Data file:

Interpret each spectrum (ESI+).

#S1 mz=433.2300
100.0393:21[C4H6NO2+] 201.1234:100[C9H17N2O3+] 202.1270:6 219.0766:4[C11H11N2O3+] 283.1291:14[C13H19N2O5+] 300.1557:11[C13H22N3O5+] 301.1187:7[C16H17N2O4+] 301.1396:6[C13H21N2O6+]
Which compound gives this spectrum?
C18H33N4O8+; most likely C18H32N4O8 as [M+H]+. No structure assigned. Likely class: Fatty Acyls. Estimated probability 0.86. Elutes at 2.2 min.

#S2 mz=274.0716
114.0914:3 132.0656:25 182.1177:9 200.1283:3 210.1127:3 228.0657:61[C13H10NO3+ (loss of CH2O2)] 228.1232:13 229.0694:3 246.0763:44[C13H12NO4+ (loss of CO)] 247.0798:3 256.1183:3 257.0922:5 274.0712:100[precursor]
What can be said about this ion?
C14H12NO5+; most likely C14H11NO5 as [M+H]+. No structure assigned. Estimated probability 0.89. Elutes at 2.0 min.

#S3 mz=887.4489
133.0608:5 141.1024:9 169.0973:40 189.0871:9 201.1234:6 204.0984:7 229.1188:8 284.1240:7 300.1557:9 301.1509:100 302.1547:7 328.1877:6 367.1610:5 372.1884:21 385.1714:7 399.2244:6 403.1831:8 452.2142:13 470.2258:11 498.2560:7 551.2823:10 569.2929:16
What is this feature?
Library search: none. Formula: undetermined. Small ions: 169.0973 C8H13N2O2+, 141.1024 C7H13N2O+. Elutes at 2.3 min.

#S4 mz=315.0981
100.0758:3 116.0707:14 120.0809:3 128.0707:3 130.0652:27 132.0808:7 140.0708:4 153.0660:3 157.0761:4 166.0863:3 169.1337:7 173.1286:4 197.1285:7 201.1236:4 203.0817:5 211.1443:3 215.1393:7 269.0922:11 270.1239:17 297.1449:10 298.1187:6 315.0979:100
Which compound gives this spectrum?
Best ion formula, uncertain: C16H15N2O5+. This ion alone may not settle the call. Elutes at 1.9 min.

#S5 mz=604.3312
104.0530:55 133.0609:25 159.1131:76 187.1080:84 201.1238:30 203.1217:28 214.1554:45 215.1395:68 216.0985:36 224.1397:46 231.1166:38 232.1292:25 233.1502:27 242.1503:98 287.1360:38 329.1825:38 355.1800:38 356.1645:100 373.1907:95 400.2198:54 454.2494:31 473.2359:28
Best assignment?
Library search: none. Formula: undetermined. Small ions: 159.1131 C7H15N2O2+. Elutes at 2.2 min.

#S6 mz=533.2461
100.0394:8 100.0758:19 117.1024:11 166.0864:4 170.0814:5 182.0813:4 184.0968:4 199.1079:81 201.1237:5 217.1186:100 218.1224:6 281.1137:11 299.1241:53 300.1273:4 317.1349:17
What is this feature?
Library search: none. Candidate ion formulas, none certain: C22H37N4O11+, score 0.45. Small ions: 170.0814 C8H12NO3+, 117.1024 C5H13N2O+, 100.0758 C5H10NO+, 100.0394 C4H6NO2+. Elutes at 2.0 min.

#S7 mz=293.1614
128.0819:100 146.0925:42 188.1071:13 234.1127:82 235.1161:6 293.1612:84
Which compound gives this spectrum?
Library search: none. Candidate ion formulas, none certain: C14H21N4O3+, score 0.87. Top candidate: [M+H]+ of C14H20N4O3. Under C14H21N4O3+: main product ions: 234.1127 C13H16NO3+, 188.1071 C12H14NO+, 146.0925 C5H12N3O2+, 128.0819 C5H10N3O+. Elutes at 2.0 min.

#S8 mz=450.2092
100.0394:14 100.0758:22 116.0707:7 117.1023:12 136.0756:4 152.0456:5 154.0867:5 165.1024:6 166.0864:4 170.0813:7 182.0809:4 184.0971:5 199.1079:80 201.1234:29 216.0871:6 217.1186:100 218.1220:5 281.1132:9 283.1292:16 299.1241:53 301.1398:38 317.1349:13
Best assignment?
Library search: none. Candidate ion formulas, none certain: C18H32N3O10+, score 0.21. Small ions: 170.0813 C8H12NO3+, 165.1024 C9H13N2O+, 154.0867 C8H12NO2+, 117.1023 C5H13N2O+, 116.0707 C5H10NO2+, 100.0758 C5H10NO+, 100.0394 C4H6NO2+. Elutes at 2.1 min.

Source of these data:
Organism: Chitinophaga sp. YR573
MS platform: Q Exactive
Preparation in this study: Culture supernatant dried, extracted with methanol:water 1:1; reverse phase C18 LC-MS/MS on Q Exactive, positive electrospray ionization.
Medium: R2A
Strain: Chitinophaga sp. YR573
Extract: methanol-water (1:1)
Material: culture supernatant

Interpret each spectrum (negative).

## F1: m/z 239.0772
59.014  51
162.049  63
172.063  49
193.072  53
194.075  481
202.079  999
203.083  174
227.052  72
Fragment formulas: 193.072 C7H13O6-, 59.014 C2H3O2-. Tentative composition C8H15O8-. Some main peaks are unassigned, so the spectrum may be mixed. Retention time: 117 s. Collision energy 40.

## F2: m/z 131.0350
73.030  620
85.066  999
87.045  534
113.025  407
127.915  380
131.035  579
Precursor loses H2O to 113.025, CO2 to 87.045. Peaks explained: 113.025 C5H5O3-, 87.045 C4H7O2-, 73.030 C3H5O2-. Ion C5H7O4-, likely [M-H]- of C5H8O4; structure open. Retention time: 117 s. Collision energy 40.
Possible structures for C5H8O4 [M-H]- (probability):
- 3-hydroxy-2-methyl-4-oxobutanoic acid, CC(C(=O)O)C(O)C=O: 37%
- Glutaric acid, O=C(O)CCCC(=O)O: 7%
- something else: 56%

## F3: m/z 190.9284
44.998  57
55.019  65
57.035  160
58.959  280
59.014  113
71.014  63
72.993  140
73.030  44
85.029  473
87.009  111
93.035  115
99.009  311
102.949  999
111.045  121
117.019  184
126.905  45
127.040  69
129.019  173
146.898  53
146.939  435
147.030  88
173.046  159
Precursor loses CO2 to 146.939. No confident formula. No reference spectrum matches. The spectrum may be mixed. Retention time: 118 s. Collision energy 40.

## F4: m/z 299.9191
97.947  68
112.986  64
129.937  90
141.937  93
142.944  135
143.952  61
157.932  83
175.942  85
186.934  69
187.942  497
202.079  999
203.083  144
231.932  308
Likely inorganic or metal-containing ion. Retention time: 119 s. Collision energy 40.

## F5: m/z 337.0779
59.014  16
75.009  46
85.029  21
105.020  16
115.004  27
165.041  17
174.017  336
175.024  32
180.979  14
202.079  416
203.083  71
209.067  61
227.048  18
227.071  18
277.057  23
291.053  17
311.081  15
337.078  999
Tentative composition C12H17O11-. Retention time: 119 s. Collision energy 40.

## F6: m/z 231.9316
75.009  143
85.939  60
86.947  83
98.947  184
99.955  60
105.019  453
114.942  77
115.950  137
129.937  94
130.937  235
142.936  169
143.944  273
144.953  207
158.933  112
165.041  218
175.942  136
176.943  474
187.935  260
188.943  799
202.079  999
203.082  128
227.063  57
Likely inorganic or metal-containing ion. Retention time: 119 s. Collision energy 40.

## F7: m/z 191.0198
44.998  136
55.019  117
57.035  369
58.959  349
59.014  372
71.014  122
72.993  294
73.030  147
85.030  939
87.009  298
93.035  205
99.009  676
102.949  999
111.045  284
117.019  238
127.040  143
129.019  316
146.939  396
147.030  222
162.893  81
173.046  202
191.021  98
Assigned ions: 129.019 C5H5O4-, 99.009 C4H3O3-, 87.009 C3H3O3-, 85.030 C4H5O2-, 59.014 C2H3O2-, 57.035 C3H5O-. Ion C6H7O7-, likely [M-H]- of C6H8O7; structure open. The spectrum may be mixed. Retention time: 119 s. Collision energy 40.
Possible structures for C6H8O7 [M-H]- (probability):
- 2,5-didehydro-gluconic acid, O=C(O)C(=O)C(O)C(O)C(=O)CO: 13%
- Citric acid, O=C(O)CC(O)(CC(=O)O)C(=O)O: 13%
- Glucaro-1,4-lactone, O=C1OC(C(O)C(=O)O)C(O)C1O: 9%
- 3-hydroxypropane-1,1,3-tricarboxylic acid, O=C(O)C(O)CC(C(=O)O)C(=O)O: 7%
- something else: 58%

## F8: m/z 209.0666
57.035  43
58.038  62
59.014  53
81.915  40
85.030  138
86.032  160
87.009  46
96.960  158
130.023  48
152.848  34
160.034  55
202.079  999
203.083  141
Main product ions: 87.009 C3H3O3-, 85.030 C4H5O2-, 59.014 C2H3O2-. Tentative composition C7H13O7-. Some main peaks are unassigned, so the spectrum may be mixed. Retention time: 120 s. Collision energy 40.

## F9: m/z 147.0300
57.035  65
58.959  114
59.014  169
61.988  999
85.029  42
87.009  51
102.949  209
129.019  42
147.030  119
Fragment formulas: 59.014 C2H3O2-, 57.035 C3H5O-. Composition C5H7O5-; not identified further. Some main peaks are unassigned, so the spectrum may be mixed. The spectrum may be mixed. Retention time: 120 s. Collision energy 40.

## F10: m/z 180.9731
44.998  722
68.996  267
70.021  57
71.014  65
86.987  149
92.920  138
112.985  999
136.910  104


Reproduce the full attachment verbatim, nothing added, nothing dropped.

Interpret each spectrum (ESI+).

#S1 mz=433.2300
100.0393:21[C4H6NO2+] 201.1234:100[C9H17N2O3+] 202.1270:6 219.0766:4[C11H11N2O3+] 283.1291:14[C13H19N2O5+] 300.1557:11[C13H22N3O5+] 301.1187:7[C16H17N2O4+] 301.1396:6[C13H21N2O6+]
Which compound gives this spectrum?
C18H33N4O8+; most likely C18H32N4O8 as [M+H]+. No structure assigned. Likely class: Fatty Acyls. Estimated probability 0.86. Elutes at 2.2 min.

#S2 mz=274.0716
114.0914:3 132.0656:25 182.1177:9 200.1283:3 210.1127:3 228.0657:61[C13H10NO3+ (loss of CH2O2)] 228.1232:13 229.0694:3 246.0763:44[C13H12NO4+ (loss of CO)] 247.0798:3 256.1183:3 257.0922:5 274.0712:100[precursor]
What can be said about this ion?
C14H12NO5+; most likely C14H11NO5 as [M+H]+. No structure assigned. Estimated probability 0.89. Elutes at 2.0 min.

#S3 mz=887.4489
133.0608:5 141.1024:9 169.0973:40 189.0871:9 201.1234:6 204.0984:7 229.1188:8 284.1240:7 300.1557:9 301.1509:100 302.1547:7 328.1877:6 367.1610:5 372.1884:21 385.1714:7 399.2244:6 403.1831:8 452.2142:13 470.2258:11 498.2560:7 551.2823:10 569.2929:16
What is this feature?
Library search: none. Formula: undetermined. Small ions: 169.0973 C8H13N2O2+, 141.1024 C7H13N2O+. Elutes at 2.3 min.

#S4 mz=315.0981
100.0758:3 116.0707:14 120.0809:3 128.0707:3 130.0652:27 132.0808:7 140.0708:4 153.0660:3 157.0761:4 166.0863:3 169.1337:7 173.1286:4 197.1285:7 201.1236:4 203.0817:5 211.1443:3 215.1393:7 269.0922:11 270.1239:17 297.1449:10 298.1187:6 315.0979:100
Which compound gives this spectrum?
Best ion formula, uncertain: C16H15N2O5+. This ion alone may not settle the call. Elutes at 1.9 min.

#S5 mz=604.3312
104.0530:55 133.0609:25 159.1131:76 187.1080:84 201.1238:30 203.1217:28 214.1554:45 215.1395:68 216.0985:36 224.1397:46 231.1166:38 232.1292:25 233.1502:27 242.1503:98 287.1360:38 329.1825:38 355.1800:38 356.1645:100 373.1907:95 400.2198:54 454.2494:31 473.2359:28
Best assignment?
Library search: none. Formula: undetermined. Small ions: 159.1131 C7H15N2O2+. Elutes at 2.2 min.

#S6 mz=533.2461
100.0394:8 100.0758:19 117.1024:11 166.0864:4 170.0814:5 182.0813:4 184.0968:4 199.1079:81 201.1237:5 217.1186:100 218.1224:6 281.1137:11 299.1241:53 300.1273:4 317.1349:17
What is this feature?
Library search: none. Candidate ion formulas, none certain: C22H37N4O11+, score 0.45. Small ions: 170.0814 C8H12NO3+, 117.1024 C5H13N2O+, 100.0758 C5H10NO+, 100.0394 C4H6NO2+. Elutes at 2.0 min.

#S7 mz=293.1614
128.0819:100 146.0925:42 188.1071:13 234.1127:82 235.1161:6 293.1612:84
Which compound gives this spectrum?
Library search: none. Candidate ion formulas, none certain: C14H21N4O3+, score 0.87. Top candidate: [M+H]+ of C14H20N4O3. Under C14H21N4O3+: main product ions: 234.1127 C13H16NO3+, 188.1071 C12H14NO+, 146.0925 C5H12N3O2+, 128.0819 C5H10N3O+. Elutes at 2.0 min.

#S8 mz=450.2092
100.0394:14 100.0758:22 116.0707:7 117.1023:12 136.0756:4 152.0456:5 154.0867:5 165.1024:6 166.0864:4 170.0813:7 182.0809:4 184.0971:5 199.1079:80 201.1234:29 216.0871:6 217.1186:100 218.1220:5 281.1132:9 283.1292:16 299.1241:53 301.1398:38 317.1349:13
Best assignment?
Library search: none. Candidate ion formulas, none certain: C18H32N3O10+, score 0.21. Small ions: 170.0813 C8H12NO3+, 165.1024 C9H13N2O+, 154.0867 C8H12NO2+, 117.1023 C5H13N2O+, 116.0707 C5H10NO2+, 100.0758 C5H10NO+, 100.0394 C4H6NO2+. Elutes at 2.1 min.

Source of these data:
Organism: Chitinophaga sp. YR573
MS platform: Q Exactive
Preparation in this study: Culture supernatant dried, extracted with methanol:water 1:1; reverse phase C18 LC-MS/MS on Q Exactive, positive electrospray ionization.
Medium: R2A
Strain: Chitinophaga sp. YR573
Extract: methanol-water (1:1)
Material: culture supernatant

Interpret each spectrum (negative).

## F1: m/z 239.0772
59.014  51
162.049  63
172.063  49
193.072  53
194.075  481
202.079  999
203.083  174
227.052  72
Fragment formulas: 193.072 C7H13O6-, 59.014 C2H3O2-. Tentative composition C8H15O8-. Some main peaks are unassigned, so the spectrum may be mixed. Retention time: 117 s. Collision energy 40.

## F2: m/z 131.0350
73.030  620
85.066  999
87.045  534
113.025  407
127.915  380
131.035  579
Precursor loses H2O to 113.025, CO2 to 87.045. Peaks explained: 113.025 C5H5O3-, 87.045 C4H7O2-, 73.030 C3H5O2-. Ion C5H7O4-, likely [M-H]- of C5H8O4; structure open. Retention time: 117 s. Collision energy 40.
Possible structures for C5H8O4 [M-H]- (probability):
- 3-hydroxy-2-methyl-4-oxobutanoic acid, CC(C(=O)O)C(O)C=O: 37%
- Glutaric acid, O=C(O)CCCC(=O)O: 7%
- something else: 56%

## F3: m/z 190.9284
44.998  57
55.019  65
57.035  160
58.959  280
59.014  113
71.014  63
72.993  140
73.030  44
85.029  473
87.009  111
93.035  115
99.009  311
102.949  999
111.045  121
117.019  184
126.905  45
127.040  69
129.019  173
146.898  53
146.939  435
147.030  88
173.046  159
Precursor loses CO2 to 146.939. No confident formula. No reference spectrum matches. The spectrum may be mixed. Retention time: 118 s. Collision energy 40.

## F4: m/z 299.9191
97.947  68
112.986  64
129.937  90
141.937  93
142.944  135
143.952  61
157.932  83
175.942  85
186.934  69
187.942  497
202.079  999
203.083  144
231.932  308
Likely inorganic or metal-containing ion. Retention time: 119 s. Collision energy 40.

## F5: m/z 337.0779
59.014  16
75.009  46
85.029  21
105.020  16
115.004  27
165.041  17
174.017  336
175.024  32
180.979  14
202.079  416
203.083  71
209.067  61
227.048  18
227.071  18
277.057  23
291.053  17
311.081  15
337.078  999
Tentative composition C12H17O11-. Retention time: 119 s. Collision energy 40.

## F6: m/z 231.9316
75.009  143
85.939  60
86.947  83
98.947  184
99.955  60
105.019  453
114.942  77
115.950  137
129.937  94
130.937  235
142.936  169
143.944  273
144.953  207
158.933  112
165.041  218
175.942  136
176.943  474
187.935  260
188.943  799
202.079  999
203.082  128
227.063  57
Likely inorganic or metal-containing ion. Retention time: 119 s. Collision energy 40.

## F7: m/z 191.0198
44.998  136
55.019  117
57.035  369
58.959  349
59.014  372
71.014  122
72.993  294
73.030  147
85.030  939
87.009  298
93.035  205
99.009  676
102.949  999
111.045  284
117.019  238
127.040  143
129.019  316
146.939  396
147.030  222
162.893  81
173.046  202
191.021  98
Assigned ions: 129.019 C5H5O4-, 99.009 C4H3O3-, 87.009 C3H3O3-, 85.030 C4H5O2-, 59.014 C2H3O2-, 57.035 C3H5O-. Ion C6H7O7-, likely [M-H]- of C6H8O7; structure open. The spectrum may be mixed. Retention time: 119 s. Collision energy 40.
Possible structures for C6H8O7 [M-H]- (probability):
- 2,5-didehydro-gluconic acid, O=C(O)C(=O)C(O)C(O)C(=O)CO: 13%
- Citric acid, O=C(O)CC(O)(CC(=O)O)C(=O)O: 13%
- Glucaro-1,4-lactone, O=C1OC(C(O)C(=O)O)C(O)C1O: 9%
- 3-hydroxypropane-1,1,3-tricarboxylic acid, O=C(O)C(O)CC(C(=O)O)C(=O)O: 7%
- something else: 58%

## F8: m/z 209.0666
57.035  43
58.038  62
59.014  53
81.915  40
85.030  138
86.032  160
87.009  46
96.960  158
130.023  48
152.848  34
160.034  55
202.079  999
203.083  141
Main product ions: 87.009 C3H3O3-, 85.030 C4H5O2-, 59.014 C2H3O2-. Tentative composition C7H13O7-. Some main peaks are unassigned, so the spectrum may be mixed. Retention time: 120 s. Collision energy 40.

## F9: m/z 147.0300
57.035  65
58.959  114
59.014  169
61.988  999
85.029  42
87.009  51
102.949  209
129.019  42
147.030  119
Fragment formulas: 59.014 C2H3O2-, 57.035 C3H5O-. Composition C5H7O5-; not identified further. Some main peaks are unassigned, so the spectrum may be mixed. The spectrum may be mixed. Retention time: 120 s. Collision energy 40.

## F10: m/z 180.9731
44.998  722
68.996  267
70.021  57
71.014  65
86.987  149
92.920  138
112.985  999
136.910  104